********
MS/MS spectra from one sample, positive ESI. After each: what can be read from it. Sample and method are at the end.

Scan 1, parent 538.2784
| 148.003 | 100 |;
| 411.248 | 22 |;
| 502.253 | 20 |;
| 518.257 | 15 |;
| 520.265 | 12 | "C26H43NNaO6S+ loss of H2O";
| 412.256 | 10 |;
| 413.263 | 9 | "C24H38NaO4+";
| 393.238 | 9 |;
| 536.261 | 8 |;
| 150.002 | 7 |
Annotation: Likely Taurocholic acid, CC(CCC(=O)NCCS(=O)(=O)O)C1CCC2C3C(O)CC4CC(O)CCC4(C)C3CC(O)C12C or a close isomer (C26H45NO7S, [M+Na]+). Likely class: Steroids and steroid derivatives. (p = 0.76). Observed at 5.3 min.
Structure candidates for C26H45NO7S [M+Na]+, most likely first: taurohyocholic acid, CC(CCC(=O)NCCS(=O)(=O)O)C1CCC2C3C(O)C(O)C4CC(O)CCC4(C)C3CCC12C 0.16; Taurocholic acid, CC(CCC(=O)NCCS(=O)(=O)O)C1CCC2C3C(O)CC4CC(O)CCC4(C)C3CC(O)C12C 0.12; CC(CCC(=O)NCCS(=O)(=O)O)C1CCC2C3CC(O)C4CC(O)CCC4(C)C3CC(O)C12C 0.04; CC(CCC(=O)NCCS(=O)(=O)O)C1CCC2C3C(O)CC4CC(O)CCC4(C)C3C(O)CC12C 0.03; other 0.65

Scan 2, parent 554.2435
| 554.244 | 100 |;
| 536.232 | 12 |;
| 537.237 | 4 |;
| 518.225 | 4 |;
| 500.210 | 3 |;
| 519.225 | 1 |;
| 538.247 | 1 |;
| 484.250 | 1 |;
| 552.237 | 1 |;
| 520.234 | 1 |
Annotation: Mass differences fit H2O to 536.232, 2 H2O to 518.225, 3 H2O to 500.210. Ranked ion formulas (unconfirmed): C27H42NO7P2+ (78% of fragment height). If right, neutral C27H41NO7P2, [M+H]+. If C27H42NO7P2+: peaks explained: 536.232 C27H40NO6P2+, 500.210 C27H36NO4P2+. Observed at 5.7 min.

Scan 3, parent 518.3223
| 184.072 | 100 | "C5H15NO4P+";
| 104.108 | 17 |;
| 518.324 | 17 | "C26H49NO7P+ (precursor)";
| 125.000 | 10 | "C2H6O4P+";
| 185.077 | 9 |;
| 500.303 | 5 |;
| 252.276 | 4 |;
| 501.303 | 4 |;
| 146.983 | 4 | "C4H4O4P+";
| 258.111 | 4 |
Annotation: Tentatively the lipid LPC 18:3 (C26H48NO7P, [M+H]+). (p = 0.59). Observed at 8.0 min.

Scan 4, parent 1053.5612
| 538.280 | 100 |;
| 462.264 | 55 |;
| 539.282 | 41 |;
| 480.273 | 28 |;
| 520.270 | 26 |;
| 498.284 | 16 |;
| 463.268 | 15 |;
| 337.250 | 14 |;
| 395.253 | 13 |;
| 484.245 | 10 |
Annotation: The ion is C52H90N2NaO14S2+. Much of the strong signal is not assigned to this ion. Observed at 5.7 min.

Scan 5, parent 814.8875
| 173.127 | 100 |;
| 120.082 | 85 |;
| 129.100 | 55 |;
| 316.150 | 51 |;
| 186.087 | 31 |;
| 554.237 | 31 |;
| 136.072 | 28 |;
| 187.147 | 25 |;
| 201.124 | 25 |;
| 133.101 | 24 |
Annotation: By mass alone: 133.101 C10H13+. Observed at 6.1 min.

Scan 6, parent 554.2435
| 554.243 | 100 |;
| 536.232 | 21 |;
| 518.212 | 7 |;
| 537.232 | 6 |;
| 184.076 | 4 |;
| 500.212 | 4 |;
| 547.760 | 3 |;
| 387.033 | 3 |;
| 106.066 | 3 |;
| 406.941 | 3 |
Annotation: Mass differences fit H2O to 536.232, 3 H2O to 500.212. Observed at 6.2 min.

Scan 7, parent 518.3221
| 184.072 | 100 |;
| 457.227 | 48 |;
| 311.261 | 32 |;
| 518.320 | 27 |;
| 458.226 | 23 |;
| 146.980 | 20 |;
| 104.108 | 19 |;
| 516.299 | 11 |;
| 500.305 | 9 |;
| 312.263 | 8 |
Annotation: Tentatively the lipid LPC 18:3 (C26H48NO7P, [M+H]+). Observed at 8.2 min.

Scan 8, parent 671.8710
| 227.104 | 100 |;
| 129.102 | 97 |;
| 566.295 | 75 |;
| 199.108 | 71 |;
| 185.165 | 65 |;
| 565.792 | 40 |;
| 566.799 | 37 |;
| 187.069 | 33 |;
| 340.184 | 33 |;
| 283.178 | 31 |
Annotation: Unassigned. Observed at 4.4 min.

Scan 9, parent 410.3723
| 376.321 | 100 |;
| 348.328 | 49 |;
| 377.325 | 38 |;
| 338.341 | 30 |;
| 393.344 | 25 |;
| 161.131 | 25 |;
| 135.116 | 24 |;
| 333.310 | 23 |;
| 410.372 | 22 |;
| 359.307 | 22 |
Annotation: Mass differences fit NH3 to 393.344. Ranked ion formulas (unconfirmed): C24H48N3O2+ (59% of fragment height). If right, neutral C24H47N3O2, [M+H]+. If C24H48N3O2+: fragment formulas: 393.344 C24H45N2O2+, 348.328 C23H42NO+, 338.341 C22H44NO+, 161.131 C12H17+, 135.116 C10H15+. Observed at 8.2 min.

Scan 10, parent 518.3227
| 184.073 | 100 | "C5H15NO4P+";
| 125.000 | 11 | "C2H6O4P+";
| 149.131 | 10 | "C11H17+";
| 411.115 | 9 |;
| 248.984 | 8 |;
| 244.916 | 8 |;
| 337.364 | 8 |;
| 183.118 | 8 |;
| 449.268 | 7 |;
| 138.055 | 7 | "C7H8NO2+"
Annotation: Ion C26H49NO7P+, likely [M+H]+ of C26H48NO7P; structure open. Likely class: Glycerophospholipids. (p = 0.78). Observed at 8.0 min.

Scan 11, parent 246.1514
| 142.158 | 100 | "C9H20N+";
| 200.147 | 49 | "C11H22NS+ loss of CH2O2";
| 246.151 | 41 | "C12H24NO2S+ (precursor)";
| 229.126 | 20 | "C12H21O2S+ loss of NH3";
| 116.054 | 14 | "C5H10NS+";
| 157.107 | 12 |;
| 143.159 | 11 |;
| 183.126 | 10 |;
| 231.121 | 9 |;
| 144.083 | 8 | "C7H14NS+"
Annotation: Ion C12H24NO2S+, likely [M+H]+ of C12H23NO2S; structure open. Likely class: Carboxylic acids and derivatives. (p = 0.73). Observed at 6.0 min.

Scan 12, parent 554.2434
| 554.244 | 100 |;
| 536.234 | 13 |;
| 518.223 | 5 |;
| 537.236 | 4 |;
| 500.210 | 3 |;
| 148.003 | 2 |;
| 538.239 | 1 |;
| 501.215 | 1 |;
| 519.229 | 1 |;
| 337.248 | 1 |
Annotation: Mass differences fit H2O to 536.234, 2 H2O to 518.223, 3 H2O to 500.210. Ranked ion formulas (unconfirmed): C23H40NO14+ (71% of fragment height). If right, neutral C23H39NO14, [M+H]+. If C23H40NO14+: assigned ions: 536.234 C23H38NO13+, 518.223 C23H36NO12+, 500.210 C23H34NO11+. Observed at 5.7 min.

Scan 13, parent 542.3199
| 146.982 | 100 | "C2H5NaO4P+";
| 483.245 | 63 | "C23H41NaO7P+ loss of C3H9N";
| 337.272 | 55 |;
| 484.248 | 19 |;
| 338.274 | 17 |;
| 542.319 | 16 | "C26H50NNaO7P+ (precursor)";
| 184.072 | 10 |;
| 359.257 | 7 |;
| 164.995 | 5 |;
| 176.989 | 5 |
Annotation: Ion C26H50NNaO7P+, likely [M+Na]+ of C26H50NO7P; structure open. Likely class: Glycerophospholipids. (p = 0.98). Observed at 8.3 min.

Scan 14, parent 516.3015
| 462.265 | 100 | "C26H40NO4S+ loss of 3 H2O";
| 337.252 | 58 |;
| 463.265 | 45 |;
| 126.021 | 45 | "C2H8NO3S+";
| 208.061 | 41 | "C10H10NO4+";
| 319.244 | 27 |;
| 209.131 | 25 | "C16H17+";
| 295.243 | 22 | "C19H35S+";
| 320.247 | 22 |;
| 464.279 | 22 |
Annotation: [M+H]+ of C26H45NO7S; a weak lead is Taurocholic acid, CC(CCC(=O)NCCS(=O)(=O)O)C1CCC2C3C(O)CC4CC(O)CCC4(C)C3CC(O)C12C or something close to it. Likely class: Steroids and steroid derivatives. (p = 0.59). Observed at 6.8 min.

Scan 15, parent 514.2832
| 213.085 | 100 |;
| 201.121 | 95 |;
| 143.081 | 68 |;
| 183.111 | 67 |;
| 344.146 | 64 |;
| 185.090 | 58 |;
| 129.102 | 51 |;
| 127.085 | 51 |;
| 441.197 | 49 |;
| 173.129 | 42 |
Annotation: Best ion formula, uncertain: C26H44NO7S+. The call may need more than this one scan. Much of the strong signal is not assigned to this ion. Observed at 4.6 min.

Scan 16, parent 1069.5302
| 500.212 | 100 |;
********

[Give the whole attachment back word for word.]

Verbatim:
MS/MS spectra from one sample, positive ESI. After each: what can be read from it. Sample and method are at the end.

Scan 1, parent 538.2784
| 148.003 | 100 |;
| 411.248 | 22 |;
| 502.253 | 20 |;
| 518.257 | 15 |;
| 520.265 | 12 | "C26H43NNaO6S+ loss of H2O";
| 412.256 | 10 |;
| 413.263 | 9 | "C24H38NaO4+";
| 393.238 | 9 |;
| 536.261 | 8 |;
| 150.002 | 7 |
Annotation: Likely Taurocholic acid, CC(CCC(=O)NCCS(=O)(=O)O)C1CCC2C3C(O)CC4CC(O)CCC4(C)C3CC(O)C12C or a close isomer (C26H45NO7S, [M+Na]+). Likely class: Steroids and steroid derivatives. (p = 0.76). Observed at 5.3 min.
Structure candidates for C26H45NO7S [M+Na]+, most likely first: taurohyocholic acid, CC(CCC(=O)NCCS(=O)(=O)O)C1CCC2C3C(O)C(O)C4CC(O)CCC4(C)C3CCC12C 0.16; Taurocholic acid, CC(CCC(=O)NCCS(=O)(=O)O)C1CCC2C3C(O)CC4CC(O)CCC4(C)C3CC(O)C12C 0.12; CC(CCC(=O)NCCS(=O)(=O)O)C1CCC2C3CC(O)C4CC(O)CCC4(C)C3CC(O)C12C 0.04; CC(CCC(=O)NCCS(=O)(=O)O)C1CCC2C3C(O)CC4CC(O)CCC4(C)C3C(O)CC12C 0.03; other 0.65

Scan 2, parent 554.2435
| 554.244 | 100 |;
| 536.232 | 12 |;
| 537.237 | 4 |;
| 518.225 | 4 |;
| 500.210 | 3 |;
| 519.225 | 1 |;
| 538.247 | 1 |;
| 484.250 | 1 |;
| 552.237 | 1 |;
| 520.234 | 1 |
Annotation: Mass differences fit H2O to 536.232, 2 H2O to 518.225, 3 H2O to 500.210. Ranked ion formulas (unconfirmed): C27H42NO7P2+ (78% of fragment height). If right, neutral C27H41NO7P2, [M+H]+. If C27H42NO7P2+: peaks explained: 536.232 C27H40NO6P2+, 500.210 C27H36NO4P2+. Observed at 5.7 min.

Scan 3, parent 518.3223
| 184.072 | 100 | "C5H15NO4P+";
| 104.108 | 17 |;
| 518.324 | 17 | "C26H49NO7P+ (precursor)";
| 125.000 | 10 | "C2H6O4P+";
| 185.077 | 9 |;
| 500.303 | 5 |;
| 252.276 | 4 |;
| 501.303 | 4 |;
| 146.983 | 4 | "C4H4O4P+";
| 258.111 | 4 |
Annotation: Tentatively the lipid LPC 18:3 (C26H48NO7P, [M+H]+). (p = 0.59). Observed at 8.0 min.

Scan 4, parent 1053.5612
| 538.280 | 100 |;
| 462.264 | 55 |;
| 539.282 | 41 |;
| 480.273 | 28 |;
| 520.270 | 26 |;
| 498.284 | 16 |;
| 463.268 | 15 |;
| 337.250 | 14 |;
| 395.253 | 13 |;
| 484.245 | 10 |
Annotation: The ion is C52H90N2NaO14S2+. Much of the strong signal is not assigned to this ion. Observed at 5.7 min.

Scan 5, parent 814.8875
| 173.127 | 100 |;
| 120.082 | 85 |;
| 129.100 | 55 |;
| 316.150 | 51 |;
| 186.087 | 31 |;
| 554.237 | 31 |;
| 136.072 | 28 |;
| 187.147 | 25 |;
| 201.124 | 25 |;
| 133.101 | 24 |
Annotation: By mass alone: 133.101 C10H13+. Observed at 6.1 min.

Scan 6, parent 554.2435
| 554.243 | 100 |;
| 536.232 | 21 |;
| 518.212 | 7 |;
| 537.232 | 6 |;
| 184.076 | 4 |;
| 500.212 | 4 |;
| 547.760 | 3 |;
| 387.033 | 3 |;
| 106.066 | 3 |;
| 406.941 | 3 |
Annotation: Mass differences fit H2O to 536.232, 3 H2O to 500.212. Observed at 6.2 min.

Scan 7, parent 518.3221
| 184.072 | 100 |;
| 457.227 | 48 |;
| 311.261 | 32 |;
| 518.320 | 27 |;
| 458.226 | 23 |;
| 146.980 | 20 |;
| 104.108 | 19 |;
| 516.299 | 11 |;
| 500.305 | 9 |;
| 312.263 | 8 |
Annotation: Tentatively the lipid LPC 18:3 (C26H48NO7P, [M+H]+). Observed at 8.2 min.

Scan 8, parent 671.8710
| 227.104 | 100 |;
| 129.102 | 97 |;
| 566.295 | 75 |;
| 199.108 | 71 |;
| 185.165 | 65 |;
| 565.792 | 40 |;
| 566.799 | 37 |;
| 187.069 | 33 |;
| 340.184 | 33 |;
| 283.178 | 31 |
Annotation: Unassigned. Observed at 4.4 min.

Scan 9, parent 410.3723
| 376.321 | 100 |;
| 348.328 | 49 |;
| 377.325 | 38 |;
| 338.341 | 30 |;
| 393.344 | 25 |;
| 161.131 | 25 |;
| 135.116 | 24 |;
| 333.310 | 23 |;
| 410.372 | 22 |;
| 359.307 | 22 |
Annotation: Mass differences fit NH3 to 393.344. Ranked ion formulas (unconfirmed): C24H48N3O2+ (59% of fragment height). If right, neutral C24H47N3O2, [M+H]+. If C24H48N3O2+: fragment formulas: 393.344 C24H45N2O2+, 348.328 C23H42NO+, 338.341 C22H44NO+, 161.131 C12H17+, 135.116 C10H15+. Observed at 8.2 min.

Scan 10, parent 518.3227
| 184.073 | 100 | "C5H15NO4P+";
| 125.000 | 11 | "C2H6O4P+";
| 149.131 | 10 | "C11H17+";
| 411.115 | 9 |;
| 248.984 | 8 |;
| 244.916 | 8 |;
| 337.364 | 8 |;
| 183.118 | 8 |;
| 449.268 | 7 |;
| 138.055 | 7 | "C7H8NO2+"
Annotation: Ion C26H49NO7P+, likely [M+H]+ of C26H48NO7P; structure open. Likely class: Glycerophospholipids. (p = 0.78). Observed at 8.0 min.

Scan 11, parent 246.1514
| 142.158 | 100 | "C9H20N+";
| 200.147 | 49 | "C11H22NS+ loss of CH2O2";
| 246.151 | 41 | "C12H24NO2S+ (precursor)";
| 229.126 | 20 | "C12H21O2S+ loss of NH3";
| 116.054 | 14 | "C5H10NS+";
| 157.107 | 12 |;
| 143.159 | 11 |;
| 183.126 | 10 |;
| 231.121 | 9 |;
| 144.083 | 8 | "C7H14NS+"
Annotation: Ion C12H24NO2S+, likely [M+H]+ of C12H23NO2S; structure open. Likely class: Carboxylic acids and derivatives. (p = 0.73). Observed at 6.0 min.

Scan 12, parent 554.2434
| 554.244 | 100 |;
| 536.234 | 13 |;
| 518.223 | 5 |;
| 537.236 | 4 |;
| 500.210 | 3 |;
| 148.003 | 2 |;
| 538.239 | 1 |;
| 501.215 | 1 |;
| 519.229 | 1 |;
| 337.248 | 1 |
Annotation: Mass differences fit H2O to 536.234, 2 H2O to 518.223, 3 H2O to 500.210. Ranked ion formulas (unconfirmed): C23H40NO14+ (71% of fragment height). If right, neutral C23H39NO14, [M+H]+. If C23H40NO14+: assigned ions: 536.234 C23H38NO13+, 518.223 C23H36NO12+, 500.210 C23H34NO11+. Observed at 5.7 min.

Scan 13, parent 542.3199
| 146.982 | 100 | "C2H5NaO4P+";
| 483.245 | 63 | "C23H41NaO7P+ loss of C3H9N";
| 337.272 | 55 |;
| 484.248 | 19 |;
| 338.274 | 17 |;
| 542.319 | 16 | "C26H50NNaO7P+ (precursor)";
| 184.072 | 10 |;
| 359.257 | 7 |;
| 164.995 | 5 |;
| 176.989 | 5 |
Annotation: Ion C26H50NNaO7P+, likely [M+Na]+ of C26H50NO7P; structure open. Likely class: Glycerophospholipids. (p = 0.98). Observed at 8.3 min.

Scan 14, parent 516.3015
| 462.265 | 100 | "C26H40NO4S+ loss of 3 H2O";
| 337.252 | 58 |;
| 463.265 | 45 |;
| 126.021 | 45 | "C2H8NO3S+";
| 208.061 | 41 | "C10H10NO4+";
| 319.244 | 27 |;
| 209.131 | 25 | "C16H17+";
| 295.243 | 22 | "C19H35S+";
| 320.247 | 22 |;
| 464.279 | 22 |
Annotation: [M+H]+ of C26H45NO7S; a weak lead is Taurocholic acid, CC(CCC(=O)NCCS(=O)(=O)O)C1CCC2C3C(O)CC4CC(O)CCC4(C)C3CC(O)C12C or something close to it. Likely class: Steroids and steroid derivatives. (p = 0.59). Observed at 6.8 min.

Scan 15, parent 514.2832
| 213.085 | 100 |;
| 201.121 | 95 |;
| 143.081 | 68 |;
| 183.111 | 67 |;
| 344.146 | 64 |;
| 185.090 | 58 |;
| 129.102 | 51 |;
| 127.085 | 51 |;
| 441.197 | 49 |;
| 173.129 | 42 |
Annotation: Best ion formula, uncertain: C26H44NO7S+. The call may need more than this one scan. Much of the strong signal is not assigned to this ion. Observed at 4.6 min.

Scan 16, parent 1069.5302
| 500.212 | 100 |;